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My scars remind me that I fought cancer and won

Three years down the line, breast cancer survivor Florence Kivuva looks to the future

NAIROBI, Kenya, Nov 2 – This is the story of Florence Kivuva … not the whole story but a significant part of it, spanning about three years. Florence fought cancer and she won. But every day she looks at her scars, they remind her that she had life-changing encounter with what has been described as ‘the worst scourge of civilized mankind’.

In the year 2015, Florence was diagnosed with breast cancer.

“I felt the lump myself and realised something was wrong; I had previously been going for the Well Woman Clinic so I called the hospital to book an appointment for a check up. The doctor who examined me was even more concerned when I told her I had chest pain.”

Florence says this was the beginning of a rigorous and financially draining month of diagnosis. Within the first week the doctor needed her to get an ultrasound and a biopsy. “When she told me I had Stage II Breast Cancer, I was emotionally numb, but she suggested I join a support group.”  It was more out of curiosity rather than necessity that Florence went to Faraja Cancer Support but she is very glad that she made that decision at the very beginning because they have walked with her to this day.

“Be in tune with your body, never ignore the small tell-tale signs … get checked regularly!”  This is the message that Florence preaches whenever she has the opportunity. ” Actually, it was the chest pain that made me realise the lump. I wasn’t self-examining like one should – every month after your menses.”

In retrospect, Florence remembers that six years earlier some fatty tissue had been seen in her breast after a mammogram. She was told to go back for observation after 6 months but ‘life happened’ and everything was hunky-dory. In June 2015, her hand was uncomfortable and numb for about two weeks. “But I ignored it and didn’t go to see a doctor, thinking I must have knocked myself somewhere, I was also a bit feverish but actually my body was telling me – you have an illness …” she mused.

After the diagnosis, Florence was told that she needed to have surgery to remove the lump in her breast within one month. The gravity of the matter now hit home; the looming financial burden was daunting. “I went to my pension scheme and they were able to give me the funds in three weeks as I underwent other tests. Nairobi Hospital had just began doing the tumor marker tests; previously the samples had to be taken to South Africa.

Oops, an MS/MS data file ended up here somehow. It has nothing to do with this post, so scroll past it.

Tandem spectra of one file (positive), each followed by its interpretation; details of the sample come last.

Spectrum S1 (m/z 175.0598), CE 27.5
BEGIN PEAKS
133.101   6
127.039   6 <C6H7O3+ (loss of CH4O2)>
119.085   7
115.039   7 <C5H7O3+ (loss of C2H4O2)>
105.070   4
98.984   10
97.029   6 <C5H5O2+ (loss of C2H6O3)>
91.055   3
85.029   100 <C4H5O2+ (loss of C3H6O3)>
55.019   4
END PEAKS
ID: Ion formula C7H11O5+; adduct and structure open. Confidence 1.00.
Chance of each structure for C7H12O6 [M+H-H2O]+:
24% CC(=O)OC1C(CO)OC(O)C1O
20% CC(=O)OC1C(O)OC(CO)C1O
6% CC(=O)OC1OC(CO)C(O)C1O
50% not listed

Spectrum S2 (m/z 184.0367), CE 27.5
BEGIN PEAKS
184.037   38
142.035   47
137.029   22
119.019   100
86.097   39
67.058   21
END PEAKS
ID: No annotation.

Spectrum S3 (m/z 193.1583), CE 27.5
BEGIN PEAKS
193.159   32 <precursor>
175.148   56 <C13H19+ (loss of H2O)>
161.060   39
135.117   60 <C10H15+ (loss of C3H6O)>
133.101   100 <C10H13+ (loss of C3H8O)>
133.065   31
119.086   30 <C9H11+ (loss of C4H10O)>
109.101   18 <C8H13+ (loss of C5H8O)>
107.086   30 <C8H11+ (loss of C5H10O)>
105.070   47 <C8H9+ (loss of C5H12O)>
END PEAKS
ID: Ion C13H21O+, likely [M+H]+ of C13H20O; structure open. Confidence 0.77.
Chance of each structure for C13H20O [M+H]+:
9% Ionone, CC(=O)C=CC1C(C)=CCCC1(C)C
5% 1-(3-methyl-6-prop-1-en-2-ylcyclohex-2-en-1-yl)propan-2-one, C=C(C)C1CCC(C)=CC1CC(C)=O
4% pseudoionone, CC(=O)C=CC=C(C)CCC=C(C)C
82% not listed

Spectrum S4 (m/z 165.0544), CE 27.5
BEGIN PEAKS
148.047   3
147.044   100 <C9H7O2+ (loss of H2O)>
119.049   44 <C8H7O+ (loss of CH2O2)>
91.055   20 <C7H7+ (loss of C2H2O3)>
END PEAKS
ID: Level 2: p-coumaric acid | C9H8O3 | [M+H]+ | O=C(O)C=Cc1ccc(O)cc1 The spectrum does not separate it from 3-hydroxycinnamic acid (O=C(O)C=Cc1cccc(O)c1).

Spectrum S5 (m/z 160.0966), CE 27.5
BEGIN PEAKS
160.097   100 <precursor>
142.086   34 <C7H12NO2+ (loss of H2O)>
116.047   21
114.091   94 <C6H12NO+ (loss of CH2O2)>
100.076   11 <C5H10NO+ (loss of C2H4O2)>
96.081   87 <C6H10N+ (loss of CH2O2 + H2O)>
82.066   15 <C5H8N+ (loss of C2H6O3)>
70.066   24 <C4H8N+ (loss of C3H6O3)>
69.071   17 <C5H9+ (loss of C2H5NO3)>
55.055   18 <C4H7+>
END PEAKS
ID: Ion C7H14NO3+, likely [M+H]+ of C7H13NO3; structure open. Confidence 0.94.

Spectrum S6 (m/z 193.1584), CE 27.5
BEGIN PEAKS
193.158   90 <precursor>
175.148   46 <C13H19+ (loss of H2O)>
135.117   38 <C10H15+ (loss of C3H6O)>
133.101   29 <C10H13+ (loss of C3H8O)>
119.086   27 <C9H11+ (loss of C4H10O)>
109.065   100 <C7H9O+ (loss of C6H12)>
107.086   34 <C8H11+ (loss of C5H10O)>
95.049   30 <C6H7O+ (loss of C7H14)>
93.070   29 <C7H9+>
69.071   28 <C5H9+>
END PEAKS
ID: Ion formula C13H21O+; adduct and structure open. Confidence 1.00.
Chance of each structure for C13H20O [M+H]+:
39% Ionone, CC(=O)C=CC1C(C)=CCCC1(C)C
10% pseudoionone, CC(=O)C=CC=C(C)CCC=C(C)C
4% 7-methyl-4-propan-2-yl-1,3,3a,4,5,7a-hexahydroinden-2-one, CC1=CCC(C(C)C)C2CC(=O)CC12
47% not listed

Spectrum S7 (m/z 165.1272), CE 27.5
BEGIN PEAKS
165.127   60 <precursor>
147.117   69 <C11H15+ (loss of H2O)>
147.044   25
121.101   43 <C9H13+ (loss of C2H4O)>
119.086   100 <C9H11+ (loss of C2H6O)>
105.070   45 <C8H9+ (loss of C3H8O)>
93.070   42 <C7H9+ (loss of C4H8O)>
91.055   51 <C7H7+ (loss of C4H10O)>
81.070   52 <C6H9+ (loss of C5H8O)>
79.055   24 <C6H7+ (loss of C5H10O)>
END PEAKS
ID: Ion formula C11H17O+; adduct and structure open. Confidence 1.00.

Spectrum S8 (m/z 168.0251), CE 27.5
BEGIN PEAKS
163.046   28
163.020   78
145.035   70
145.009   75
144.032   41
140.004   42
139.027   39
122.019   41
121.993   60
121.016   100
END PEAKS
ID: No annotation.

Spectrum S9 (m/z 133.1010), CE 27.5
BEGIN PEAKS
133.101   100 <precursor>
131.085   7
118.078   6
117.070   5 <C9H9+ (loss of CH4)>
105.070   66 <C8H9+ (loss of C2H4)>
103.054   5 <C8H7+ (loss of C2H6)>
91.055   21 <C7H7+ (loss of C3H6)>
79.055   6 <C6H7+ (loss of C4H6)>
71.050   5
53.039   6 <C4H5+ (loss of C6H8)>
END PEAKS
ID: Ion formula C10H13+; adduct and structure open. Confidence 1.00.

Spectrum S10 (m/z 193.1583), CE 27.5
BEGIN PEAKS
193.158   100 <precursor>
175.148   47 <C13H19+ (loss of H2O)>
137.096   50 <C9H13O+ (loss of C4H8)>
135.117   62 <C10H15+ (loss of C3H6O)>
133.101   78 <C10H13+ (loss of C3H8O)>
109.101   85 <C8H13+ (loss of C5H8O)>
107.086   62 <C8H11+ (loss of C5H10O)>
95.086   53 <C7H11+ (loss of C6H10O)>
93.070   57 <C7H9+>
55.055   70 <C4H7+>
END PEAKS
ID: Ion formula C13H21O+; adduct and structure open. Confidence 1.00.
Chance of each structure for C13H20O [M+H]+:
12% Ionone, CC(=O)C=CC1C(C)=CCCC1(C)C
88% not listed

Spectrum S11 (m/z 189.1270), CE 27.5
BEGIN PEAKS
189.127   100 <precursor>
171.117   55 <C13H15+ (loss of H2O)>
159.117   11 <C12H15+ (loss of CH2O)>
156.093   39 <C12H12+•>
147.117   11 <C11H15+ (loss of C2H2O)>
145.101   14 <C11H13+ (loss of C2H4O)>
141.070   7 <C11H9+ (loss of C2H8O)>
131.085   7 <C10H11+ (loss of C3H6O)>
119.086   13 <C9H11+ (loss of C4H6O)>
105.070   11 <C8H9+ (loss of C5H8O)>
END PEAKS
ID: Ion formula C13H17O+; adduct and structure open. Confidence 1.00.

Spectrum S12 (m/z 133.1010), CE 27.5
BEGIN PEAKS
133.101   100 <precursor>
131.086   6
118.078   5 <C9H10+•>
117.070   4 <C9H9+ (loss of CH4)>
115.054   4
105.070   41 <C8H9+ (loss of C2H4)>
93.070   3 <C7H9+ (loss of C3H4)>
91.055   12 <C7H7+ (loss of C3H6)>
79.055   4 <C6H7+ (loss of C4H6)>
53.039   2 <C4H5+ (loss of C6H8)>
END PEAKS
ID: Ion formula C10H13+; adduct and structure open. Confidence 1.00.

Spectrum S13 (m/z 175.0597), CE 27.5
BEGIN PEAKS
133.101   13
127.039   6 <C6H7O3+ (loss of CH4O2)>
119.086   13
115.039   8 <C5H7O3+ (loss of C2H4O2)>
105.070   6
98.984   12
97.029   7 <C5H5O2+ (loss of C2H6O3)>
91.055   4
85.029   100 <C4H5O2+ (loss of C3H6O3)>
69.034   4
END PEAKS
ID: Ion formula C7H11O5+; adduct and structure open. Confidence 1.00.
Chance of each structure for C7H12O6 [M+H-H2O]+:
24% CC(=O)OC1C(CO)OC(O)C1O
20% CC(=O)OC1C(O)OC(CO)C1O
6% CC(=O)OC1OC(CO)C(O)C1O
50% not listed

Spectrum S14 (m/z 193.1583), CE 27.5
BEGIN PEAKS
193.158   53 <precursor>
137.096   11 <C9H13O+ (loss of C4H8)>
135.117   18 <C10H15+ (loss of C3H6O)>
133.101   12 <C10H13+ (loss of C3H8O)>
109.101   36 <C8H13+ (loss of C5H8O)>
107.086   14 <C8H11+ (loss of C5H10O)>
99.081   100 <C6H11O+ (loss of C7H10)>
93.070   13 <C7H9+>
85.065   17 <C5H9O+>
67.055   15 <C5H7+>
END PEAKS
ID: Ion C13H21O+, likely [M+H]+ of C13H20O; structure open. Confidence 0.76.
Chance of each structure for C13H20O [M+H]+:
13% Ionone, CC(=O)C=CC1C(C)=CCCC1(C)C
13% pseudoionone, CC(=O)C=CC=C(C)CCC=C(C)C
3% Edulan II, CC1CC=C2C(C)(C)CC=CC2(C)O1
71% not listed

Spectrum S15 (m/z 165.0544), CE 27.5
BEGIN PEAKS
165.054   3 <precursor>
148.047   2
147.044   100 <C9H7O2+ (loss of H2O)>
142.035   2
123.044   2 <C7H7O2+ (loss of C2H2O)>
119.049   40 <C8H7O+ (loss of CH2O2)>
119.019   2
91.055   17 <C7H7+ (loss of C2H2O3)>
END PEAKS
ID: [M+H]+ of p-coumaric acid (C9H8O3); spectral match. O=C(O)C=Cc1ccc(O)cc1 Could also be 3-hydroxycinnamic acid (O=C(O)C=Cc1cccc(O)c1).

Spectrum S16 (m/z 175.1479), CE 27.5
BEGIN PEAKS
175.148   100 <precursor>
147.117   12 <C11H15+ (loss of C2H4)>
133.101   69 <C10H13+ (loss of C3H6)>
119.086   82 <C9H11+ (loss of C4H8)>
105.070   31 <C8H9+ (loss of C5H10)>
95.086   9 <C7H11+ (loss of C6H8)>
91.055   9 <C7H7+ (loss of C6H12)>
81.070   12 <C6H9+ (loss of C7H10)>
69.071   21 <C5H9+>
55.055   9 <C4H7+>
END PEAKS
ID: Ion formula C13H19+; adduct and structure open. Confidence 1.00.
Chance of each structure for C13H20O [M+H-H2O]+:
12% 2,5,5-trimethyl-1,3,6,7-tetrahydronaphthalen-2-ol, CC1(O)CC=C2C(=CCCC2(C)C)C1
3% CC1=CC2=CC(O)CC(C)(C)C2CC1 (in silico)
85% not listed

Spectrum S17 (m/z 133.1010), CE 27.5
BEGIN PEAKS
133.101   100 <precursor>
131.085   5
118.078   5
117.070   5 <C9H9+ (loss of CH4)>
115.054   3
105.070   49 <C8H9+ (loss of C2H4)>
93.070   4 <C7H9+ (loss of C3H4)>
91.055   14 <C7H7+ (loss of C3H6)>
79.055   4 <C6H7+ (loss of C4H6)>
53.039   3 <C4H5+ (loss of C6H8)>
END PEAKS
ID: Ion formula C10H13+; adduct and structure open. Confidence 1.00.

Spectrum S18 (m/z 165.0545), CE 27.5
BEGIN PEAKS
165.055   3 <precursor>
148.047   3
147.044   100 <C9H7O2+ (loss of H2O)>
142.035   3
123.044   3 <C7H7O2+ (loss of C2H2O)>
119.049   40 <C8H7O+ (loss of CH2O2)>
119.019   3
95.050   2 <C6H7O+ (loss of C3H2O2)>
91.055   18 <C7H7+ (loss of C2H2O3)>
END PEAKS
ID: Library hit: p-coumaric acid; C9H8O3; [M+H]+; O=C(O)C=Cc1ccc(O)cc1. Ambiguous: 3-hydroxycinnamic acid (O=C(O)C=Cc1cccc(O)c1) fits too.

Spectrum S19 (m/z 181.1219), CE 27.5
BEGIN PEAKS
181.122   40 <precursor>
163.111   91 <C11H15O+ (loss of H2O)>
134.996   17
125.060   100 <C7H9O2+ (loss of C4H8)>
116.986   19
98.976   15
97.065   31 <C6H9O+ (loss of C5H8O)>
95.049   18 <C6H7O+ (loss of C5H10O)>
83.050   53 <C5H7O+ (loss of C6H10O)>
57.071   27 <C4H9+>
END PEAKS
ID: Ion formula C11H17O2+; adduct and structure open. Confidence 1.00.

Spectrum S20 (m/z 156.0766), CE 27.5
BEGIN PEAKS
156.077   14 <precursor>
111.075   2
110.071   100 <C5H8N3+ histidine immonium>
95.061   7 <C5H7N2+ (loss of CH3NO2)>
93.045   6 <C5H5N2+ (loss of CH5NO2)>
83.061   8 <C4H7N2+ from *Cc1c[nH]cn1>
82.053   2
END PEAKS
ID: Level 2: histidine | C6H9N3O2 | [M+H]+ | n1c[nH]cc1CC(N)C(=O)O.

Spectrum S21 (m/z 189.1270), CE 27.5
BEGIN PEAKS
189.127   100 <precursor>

Florence says the initial diagnosis for cancer in Kenya needs to be made more affordable for the public. “I only had Sh40,000 in my account!” she told me. “My daughters had to chip in to ensure I got the required tests otherwise I wouldn’t have been diagnosed in good time. People get late diagnosis because they don’t have enough money.”

Pretty much in the same way that one remembers a significant occasion in one’s life, the 18th December 2015 will forever remain etched in Florence’s mind; it was the day she went under the knife. It was a radical mastectomy – which involved removal of the affected breast, underlying tissue, chest muscles and lymph nodes. The down-side of the lymph node removal is that it has affected the functioning of her hand and she suffers from Lymph-edema. This means that she requires regular lymphatic drainage which as a member of Faraja Cancer Support she gets for free.

“When I came out of theatre after four hours, I felt surprisingly well … I was in pain before I went into surgery, the breast had enlarged, and it was quite painful,” explained Florence.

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Three weeks after her surgery, Florence began her chemotherapy which really took a toll on her. ” I went for eight chemo sessions, every three weeks. Immediately after the chemo, I used to be completely down, I couldn’t do anything for myself; luckily, my daughter never left my side,” recalled Florence.

The chemotherapy lasted six months and it was followed by radiation. Florence say her treatment took about 10 months sapping her energy and draining her savings. “During my treatment, I coped by sleeping … took time off and did absolutely nothing because even reading a newspaper gave me fatigue, I could not even listen to music.”

Florence loves reading, she had just finished the coursework for her master’s when the cancer diagnosis rudely interrupted her life. The fact the she could not read even a newspaper was very devastating. “Once I accepted that I was in this condition, I was able to relax and focus on the treatment … so for me it was treatment, resting and eating, I just concentrated on getting better,” she said.

There is still a lot of stigma surrounding cancer says Florence. “Even your relatives, when they come visiting they do not understand your struggle, for them cancer is like a death sentence, so you cannot share with them freely. But at Faraja I was able to get the support I needed.”

“For anybody has been diagnosed with cancer don’t suffer alone … there are many organisations that offer assistance, you just have to be resourceful; get as much information as you can to identify the right fit for diagnosis, treatment and support,” she advised.

Three years down the line, Florence is a cancer campaigner for prevention through a healthy lifestyle and early diagnosis. It has taken time for her to go back to work and the things that she enjoys but two weeks ago, she had a meeting with her supervisor who suggested that she writes her thesis on Gender and Cancer which she hopes to embark on soon.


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